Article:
MILLBURN, N.J. (CBSNewYork) — In this new normal, students across the tri-state area are getting ready for a first day of school like never before as districts adapt to virtual learning.
The days of summer are dwindling and while students are bracing for a brand new back-to-school experience, it’s the districts getting ready for their biggest test ever.
“What happens in a virtual world is not the same thing that happens in brick and mortar,” said Dr. Christine Burton, superintendent of Millburn Schools in New Jersey.
Their school year will begin 100% remotely.
“You have to compact the curriculum,” Burton said. “What are the most important standards that you want students to be able to come away with? Particularly in the elementary levels — your reading, writing, mathematics.”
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In middle and high school, there’s no question that hands-on learning from a child’s living room will be hard.
“There are challenges in labs, anything whereby we need to use the equipment, the resources, the material that in our classrooms. We do anticipate having labs, but there’s something again that you’re watching something as opposed to being part of,” Burton said.
“Is it realistic to expect that our kids will get as much virtually as they will in a classroom?” CBS2’s Jessica Layton asked.
“The community that you’re able to build in a classroom, there is something that you can’t replicate through a digital modality,” Burton said.
CBS2 asked the same question in Paterson, where the pandemic forced district officials to fast-track technology plans, getting a Chromebook into the hands of every child. Still, the district has no doubt teachers will be dealing with learning loss.
“Students have probably lost, it could be, you know, a quarter of a grade level,” Paterson Assistant Superintendent Joanna Tsimpedes asid. “What we’re looking to do is to build that gap and to continue building our students.”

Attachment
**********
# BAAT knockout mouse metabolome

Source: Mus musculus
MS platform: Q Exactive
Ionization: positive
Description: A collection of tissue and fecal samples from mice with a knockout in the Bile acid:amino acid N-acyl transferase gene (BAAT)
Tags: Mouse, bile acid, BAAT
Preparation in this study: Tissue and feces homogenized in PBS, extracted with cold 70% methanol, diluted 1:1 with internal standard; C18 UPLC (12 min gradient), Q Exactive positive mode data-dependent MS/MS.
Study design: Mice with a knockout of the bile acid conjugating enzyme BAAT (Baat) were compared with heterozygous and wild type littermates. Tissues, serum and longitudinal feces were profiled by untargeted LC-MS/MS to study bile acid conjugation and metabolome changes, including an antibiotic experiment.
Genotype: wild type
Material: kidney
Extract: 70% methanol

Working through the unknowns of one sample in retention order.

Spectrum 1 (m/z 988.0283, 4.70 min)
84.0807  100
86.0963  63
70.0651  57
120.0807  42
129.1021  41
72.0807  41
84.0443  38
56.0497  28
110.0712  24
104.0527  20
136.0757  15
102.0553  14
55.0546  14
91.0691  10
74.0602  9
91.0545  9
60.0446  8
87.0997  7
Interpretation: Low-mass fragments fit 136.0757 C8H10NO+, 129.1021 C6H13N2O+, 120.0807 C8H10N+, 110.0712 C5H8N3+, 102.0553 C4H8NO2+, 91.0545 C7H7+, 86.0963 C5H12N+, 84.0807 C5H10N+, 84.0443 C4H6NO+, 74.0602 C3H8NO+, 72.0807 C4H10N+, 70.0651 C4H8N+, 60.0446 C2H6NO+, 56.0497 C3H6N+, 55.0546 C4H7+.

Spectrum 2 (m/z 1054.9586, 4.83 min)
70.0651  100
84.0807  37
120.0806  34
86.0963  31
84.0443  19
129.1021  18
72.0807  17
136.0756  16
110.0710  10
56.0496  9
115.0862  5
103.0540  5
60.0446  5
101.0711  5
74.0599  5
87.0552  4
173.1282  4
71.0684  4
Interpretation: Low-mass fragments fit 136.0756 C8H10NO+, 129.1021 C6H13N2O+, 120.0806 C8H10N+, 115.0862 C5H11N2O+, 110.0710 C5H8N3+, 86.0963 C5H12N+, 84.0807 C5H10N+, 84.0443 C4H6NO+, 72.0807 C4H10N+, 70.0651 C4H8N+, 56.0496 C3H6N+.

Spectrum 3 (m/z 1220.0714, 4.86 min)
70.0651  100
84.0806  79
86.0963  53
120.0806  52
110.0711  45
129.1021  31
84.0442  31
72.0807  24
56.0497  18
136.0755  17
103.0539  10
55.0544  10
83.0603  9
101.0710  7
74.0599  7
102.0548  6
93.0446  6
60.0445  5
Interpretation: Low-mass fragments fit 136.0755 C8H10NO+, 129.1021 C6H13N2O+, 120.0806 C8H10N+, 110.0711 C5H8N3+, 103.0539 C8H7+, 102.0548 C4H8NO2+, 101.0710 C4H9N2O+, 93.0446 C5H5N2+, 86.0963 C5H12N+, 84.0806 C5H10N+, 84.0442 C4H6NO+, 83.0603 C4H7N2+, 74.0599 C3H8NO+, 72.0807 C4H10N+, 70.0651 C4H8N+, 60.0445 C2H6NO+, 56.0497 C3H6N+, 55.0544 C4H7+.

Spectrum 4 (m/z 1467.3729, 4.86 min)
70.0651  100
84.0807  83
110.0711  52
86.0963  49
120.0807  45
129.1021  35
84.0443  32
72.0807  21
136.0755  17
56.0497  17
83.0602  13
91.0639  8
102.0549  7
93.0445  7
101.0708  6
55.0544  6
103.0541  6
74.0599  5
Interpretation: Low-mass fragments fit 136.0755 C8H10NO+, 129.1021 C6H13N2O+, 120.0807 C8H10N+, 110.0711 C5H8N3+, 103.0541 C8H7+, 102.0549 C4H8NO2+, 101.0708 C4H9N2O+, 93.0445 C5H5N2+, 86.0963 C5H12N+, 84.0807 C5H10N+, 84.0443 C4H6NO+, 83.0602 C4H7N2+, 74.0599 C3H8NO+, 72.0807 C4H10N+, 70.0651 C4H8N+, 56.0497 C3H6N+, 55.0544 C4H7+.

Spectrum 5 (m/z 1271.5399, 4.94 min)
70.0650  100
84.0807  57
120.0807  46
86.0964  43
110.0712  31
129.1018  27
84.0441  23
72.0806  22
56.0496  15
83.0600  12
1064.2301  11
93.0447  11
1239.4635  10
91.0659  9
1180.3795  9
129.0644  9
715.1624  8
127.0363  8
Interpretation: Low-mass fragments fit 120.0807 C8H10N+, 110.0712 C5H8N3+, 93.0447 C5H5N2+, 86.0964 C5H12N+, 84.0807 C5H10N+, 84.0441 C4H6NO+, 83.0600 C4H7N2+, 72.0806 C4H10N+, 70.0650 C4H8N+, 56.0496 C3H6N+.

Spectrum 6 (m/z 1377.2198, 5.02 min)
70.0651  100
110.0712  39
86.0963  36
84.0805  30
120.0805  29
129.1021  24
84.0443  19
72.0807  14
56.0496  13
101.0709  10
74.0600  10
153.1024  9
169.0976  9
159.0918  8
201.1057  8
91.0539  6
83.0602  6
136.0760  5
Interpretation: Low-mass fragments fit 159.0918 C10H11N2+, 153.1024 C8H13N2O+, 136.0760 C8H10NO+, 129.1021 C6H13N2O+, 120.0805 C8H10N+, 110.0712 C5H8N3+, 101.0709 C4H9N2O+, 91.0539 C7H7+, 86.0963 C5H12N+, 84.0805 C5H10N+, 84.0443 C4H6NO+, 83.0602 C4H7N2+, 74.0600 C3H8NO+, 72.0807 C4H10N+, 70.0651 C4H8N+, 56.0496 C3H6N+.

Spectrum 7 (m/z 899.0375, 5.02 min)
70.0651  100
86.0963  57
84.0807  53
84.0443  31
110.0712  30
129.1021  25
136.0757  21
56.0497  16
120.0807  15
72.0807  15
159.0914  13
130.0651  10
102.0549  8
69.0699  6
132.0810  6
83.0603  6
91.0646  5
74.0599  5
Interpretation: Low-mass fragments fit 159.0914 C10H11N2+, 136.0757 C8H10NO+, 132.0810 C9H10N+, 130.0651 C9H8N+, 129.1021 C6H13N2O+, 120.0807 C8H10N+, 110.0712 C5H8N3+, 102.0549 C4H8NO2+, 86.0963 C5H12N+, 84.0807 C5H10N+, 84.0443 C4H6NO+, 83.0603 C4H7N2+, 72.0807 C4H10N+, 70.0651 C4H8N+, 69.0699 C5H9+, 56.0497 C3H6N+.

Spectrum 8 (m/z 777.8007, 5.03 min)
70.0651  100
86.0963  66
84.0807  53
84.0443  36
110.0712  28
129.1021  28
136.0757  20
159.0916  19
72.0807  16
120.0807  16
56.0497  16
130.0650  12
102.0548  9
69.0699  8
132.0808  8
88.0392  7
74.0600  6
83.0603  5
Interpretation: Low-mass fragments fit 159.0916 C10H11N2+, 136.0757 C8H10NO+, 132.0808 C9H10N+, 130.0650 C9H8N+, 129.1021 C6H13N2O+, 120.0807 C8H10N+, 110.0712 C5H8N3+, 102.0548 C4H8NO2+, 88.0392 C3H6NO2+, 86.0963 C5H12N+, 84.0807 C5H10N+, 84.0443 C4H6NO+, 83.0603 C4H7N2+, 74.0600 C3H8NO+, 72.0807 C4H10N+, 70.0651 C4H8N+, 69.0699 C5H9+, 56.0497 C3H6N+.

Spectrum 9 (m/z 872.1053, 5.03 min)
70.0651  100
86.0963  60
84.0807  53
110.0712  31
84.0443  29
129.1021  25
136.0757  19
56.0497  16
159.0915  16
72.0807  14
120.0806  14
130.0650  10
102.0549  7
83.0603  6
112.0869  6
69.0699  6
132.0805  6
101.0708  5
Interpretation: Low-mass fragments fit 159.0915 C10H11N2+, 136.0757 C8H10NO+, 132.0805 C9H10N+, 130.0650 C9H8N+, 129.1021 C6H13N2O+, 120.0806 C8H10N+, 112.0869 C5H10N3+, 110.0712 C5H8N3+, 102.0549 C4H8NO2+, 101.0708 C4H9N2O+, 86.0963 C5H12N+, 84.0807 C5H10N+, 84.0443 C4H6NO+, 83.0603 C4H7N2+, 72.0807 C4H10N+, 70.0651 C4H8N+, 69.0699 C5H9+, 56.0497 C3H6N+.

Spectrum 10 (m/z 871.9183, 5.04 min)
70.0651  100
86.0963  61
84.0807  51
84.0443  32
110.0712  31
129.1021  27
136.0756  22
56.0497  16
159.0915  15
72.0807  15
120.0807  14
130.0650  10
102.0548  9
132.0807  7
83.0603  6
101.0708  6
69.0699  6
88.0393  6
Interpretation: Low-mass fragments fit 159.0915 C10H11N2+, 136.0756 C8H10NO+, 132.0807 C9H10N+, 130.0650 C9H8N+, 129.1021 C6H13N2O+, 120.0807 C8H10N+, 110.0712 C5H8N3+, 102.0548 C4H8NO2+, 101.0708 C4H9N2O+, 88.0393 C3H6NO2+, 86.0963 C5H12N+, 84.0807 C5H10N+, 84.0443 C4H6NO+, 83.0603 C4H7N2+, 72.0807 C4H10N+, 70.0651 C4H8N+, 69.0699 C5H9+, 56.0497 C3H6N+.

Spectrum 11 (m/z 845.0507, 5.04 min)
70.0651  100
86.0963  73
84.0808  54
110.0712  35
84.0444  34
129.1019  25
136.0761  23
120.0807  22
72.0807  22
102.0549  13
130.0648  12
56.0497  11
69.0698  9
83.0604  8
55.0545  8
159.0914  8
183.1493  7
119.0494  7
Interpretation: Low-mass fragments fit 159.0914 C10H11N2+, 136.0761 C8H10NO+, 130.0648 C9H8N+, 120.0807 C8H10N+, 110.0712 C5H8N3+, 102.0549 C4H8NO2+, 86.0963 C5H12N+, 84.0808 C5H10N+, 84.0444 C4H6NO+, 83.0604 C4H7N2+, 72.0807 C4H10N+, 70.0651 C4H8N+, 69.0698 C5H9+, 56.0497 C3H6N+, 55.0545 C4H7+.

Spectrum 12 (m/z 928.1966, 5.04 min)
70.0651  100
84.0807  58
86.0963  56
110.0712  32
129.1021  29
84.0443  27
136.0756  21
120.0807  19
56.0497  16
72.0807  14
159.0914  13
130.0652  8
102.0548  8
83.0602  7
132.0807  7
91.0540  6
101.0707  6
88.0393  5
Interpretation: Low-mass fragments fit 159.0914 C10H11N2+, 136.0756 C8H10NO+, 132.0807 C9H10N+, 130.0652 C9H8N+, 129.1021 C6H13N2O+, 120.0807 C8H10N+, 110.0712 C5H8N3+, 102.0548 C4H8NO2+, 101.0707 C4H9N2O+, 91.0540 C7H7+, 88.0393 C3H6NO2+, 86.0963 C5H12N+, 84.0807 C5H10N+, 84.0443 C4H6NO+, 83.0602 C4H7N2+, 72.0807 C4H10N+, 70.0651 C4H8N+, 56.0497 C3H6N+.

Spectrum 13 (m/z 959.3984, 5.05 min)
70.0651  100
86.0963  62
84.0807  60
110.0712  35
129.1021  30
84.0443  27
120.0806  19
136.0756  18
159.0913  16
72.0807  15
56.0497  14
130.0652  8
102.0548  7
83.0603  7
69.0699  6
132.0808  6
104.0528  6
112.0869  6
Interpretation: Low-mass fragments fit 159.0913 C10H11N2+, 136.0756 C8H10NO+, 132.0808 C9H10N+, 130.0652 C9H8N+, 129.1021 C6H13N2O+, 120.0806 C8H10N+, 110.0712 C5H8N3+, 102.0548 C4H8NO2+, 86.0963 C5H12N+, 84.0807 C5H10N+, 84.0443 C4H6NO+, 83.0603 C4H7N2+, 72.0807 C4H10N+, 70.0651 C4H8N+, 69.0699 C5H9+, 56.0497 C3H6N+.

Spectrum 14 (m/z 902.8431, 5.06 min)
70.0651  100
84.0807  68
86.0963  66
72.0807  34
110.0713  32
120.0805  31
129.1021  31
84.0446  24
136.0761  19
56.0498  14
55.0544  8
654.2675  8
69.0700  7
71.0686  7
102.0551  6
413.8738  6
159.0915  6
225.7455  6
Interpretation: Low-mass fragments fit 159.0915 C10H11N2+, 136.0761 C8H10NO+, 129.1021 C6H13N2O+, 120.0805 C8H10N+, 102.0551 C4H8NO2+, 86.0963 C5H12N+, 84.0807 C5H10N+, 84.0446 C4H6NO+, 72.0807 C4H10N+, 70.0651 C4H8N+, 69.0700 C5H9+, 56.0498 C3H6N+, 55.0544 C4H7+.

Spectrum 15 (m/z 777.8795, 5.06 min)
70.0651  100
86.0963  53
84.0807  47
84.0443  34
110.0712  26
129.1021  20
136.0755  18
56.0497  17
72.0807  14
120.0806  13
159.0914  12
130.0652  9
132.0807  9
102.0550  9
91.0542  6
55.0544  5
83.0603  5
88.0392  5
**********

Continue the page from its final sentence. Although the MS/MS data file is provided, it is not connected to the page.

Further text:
Tsimpedes is the head of curriculum.
“I think right now, we have to teach to our students and not to the test because we have so many varying abilities in our classrooms because of what has happened in the last few months,” she said.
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In most schools, both urban and suburban, the focus at the start of the year will simply be on how kids are feeling, making more room for what teachers call social emotional learning in just about every subject.
“Making them feel more confident as students,” Tsimpedes said. “Even our curriculum itself, our math, our ELA curriculum, has social emotional activities built into it.”
It’s a similar approach in nearby Newark.
“September, October, November, we are building confidence,” Newark Superintendent Roger Leon said. “So there’s a human approach that needs to look a little different than perhaps we’ve done before.”
No matter where you live, help and patience from parents will be key.
“We will monitor and adjust,” Burton said.
Learning through a laptop lens won’t be the same as getting one-on-one warmth from a teacher, but it’s a new world, and both kids and adults are still learning to navigate it.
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